NIH launches Dietary Supplement Label Database
Searchable collection contains product information and ingredients from labels of dietary supplements sold in U.S.www.dsld.nlm.nih.gov.
The Dietary Supplement Label Database provides product information in one place that can be searched and organized as desired. "This database will be of great value to many diverse groups of people, including nutrition researchers, healthcare providers, consumers, and others," said Paul M. Coates, Ph.D., director of the NIH Office of Dietary Supplements (ODS). “For example, research scientists might use the Dietary Supplement Label Database to determine total nutrient intakes from food and supplements in populations they study."
For consumers, the My Dietary Supplements (MyDS) app from ODS is already available, at https://myds.nih.gov. The app is an easy way to keep track of vitamins, minerals, herbs, and other products you take, and has science-based, reliable information on dietary supplements.
By law, any product labeled as a dietary supplement must carry a Supplement Facts panel that list its contents and other added ingredients (such as fillers, binders, and flavorings). The Dietary Supplement Label Database includes this information and much more — such as directions for use, health-related claims, and any cautions — from the label.
The Dietary Supplement Label Database offers these features:
- Quick Search: Search for any ingredient or specific text on a label.
- Search for Dietary Ingredients: An alphabetical list of ingredients is also provided.
- Search for Specific Products: An alphabetical list of products is also provided.
- Browse Contact Information: Search by supplement manufacturer or distributor.
- Advanced Search: Provides options for expanding a search by using a combination of search options including dietary ingredient, product/brand name, health-related claims, and label statements.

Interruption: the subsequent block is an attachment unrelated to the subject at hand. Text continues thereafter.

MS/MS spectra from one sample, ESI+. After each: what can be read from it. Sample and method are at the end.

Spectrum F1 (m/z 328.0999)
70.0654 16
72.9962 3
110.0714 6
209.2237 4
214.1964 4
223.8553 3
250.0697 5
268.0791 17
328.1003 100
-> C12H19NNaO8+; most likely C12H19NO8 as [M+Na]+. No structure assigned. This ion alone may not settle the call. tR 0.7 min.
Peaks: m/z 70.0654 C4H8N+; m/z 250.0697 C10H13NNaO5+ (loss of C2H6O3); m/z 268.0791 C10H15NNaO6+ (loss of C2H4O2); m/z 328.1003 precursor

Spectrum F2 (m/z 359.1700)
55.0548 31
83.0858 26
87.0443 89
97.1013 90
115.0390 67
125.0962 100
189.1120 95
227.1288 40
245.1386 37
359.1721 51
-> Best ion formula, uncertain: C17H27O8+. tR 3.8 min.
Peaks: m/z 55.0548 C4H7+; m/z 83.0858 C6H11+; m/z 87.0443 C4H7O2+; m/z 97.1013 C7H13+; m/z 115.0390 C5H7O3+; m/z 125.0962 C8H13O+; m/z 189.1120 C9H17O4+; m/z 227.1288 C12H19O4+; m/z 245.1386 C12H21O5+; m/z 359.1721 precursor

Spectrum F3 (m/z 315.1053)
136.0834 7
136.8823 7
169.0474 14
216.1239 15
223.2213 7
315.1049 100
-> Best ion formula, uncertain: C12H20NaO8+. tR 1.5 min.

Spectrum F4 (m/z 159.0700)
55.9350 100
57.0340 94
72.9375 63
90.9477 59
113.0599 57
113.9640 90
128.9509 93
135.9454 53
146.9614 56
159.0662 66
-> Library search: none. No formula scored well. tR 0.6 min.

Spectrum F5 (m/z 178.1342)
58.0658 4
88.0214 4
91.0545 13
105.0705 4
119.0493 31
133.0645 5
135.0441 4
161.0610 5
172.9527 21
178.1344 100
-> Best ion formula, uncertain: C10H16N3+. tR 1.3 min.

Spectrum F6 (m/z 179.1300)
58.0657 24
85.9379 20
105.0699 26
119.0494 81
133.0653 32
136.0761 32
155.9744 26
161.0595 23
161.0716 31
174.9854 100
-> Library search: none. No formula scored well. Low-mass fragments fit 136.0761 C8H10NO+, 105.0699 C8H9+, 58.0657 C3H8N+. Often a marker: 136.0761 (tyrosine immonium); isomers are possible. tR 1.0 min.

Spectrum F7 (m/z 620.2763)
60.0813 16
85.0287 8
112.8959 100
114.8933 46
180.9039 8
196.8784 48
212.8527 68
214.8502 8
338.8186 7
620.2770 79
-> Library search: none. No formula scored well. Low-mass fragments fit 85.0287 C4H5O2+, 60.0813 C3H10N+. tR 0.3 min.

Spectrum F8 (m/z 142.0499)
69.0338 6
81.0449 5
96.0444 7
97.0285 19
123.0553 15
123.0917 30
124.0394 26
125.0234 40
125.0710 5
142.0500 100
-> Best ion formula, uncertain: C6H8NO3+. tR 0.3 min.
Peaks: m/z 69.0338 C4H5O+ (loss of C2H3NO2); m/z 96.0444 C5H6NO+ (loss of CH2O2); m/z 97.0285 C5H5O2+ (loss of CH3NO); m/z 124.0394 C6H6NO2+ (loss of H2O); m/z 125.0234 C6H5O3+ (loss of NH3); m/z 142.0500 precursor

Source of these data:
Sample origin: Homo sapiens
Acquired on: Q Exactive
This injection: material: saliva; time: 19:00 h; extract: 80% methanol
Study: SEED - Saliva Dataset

The Dietary Supplement Label Database is the result of collaboration between ODS and NLM, with input from federal stakeholders who participate in a federal working group on dietary supplements. These include representatives from most NIH institutes and centers, as well as the Food and Drug Administration, Agency for Healthcare Research and Quality, Administration for Community Living, Centers for Disease Control and Prevention, Office of Disease Prevention and Health Promotion, Consumer Product Safety Commission, Department of Defense, Department of Veterans Affairs, Federal Trade Commission, Health Resources and Services Administration, National Aeronautics and Space Administration, National Institute of Standards of Technology, and Department of Agriculture.
The Office of Dietary Supplements, ODS http://ods.od.nih.gov, seeks to strengthen knowledge and understanding of dietary supplements by evaluating scientific information, stimulating and supporting research, disseminating research results, and educating the public to foster an enhanced quality of life and health for the U.S. population.
The National Library of Medicine (NLM) is the world's largest library of the health sciences, and collects, organizes, and makes available biomedical science information to scientists, health professionals, and the public. For more information, visit http://www.nlm.nih.gov.
About the National Institutes of Health (NIH): NIH, the nation's medical research agency, includes 27 Institutes and Centers and is a component of the U.S. Department of Health and Human Services. NIH is the primary federal agency conducting and supporting basic, clinical, and translational medical research, and is investigating the causes, treatments, and cures for both common and rare diseases. For more information about NIH and its programs, visit www.nih.gov.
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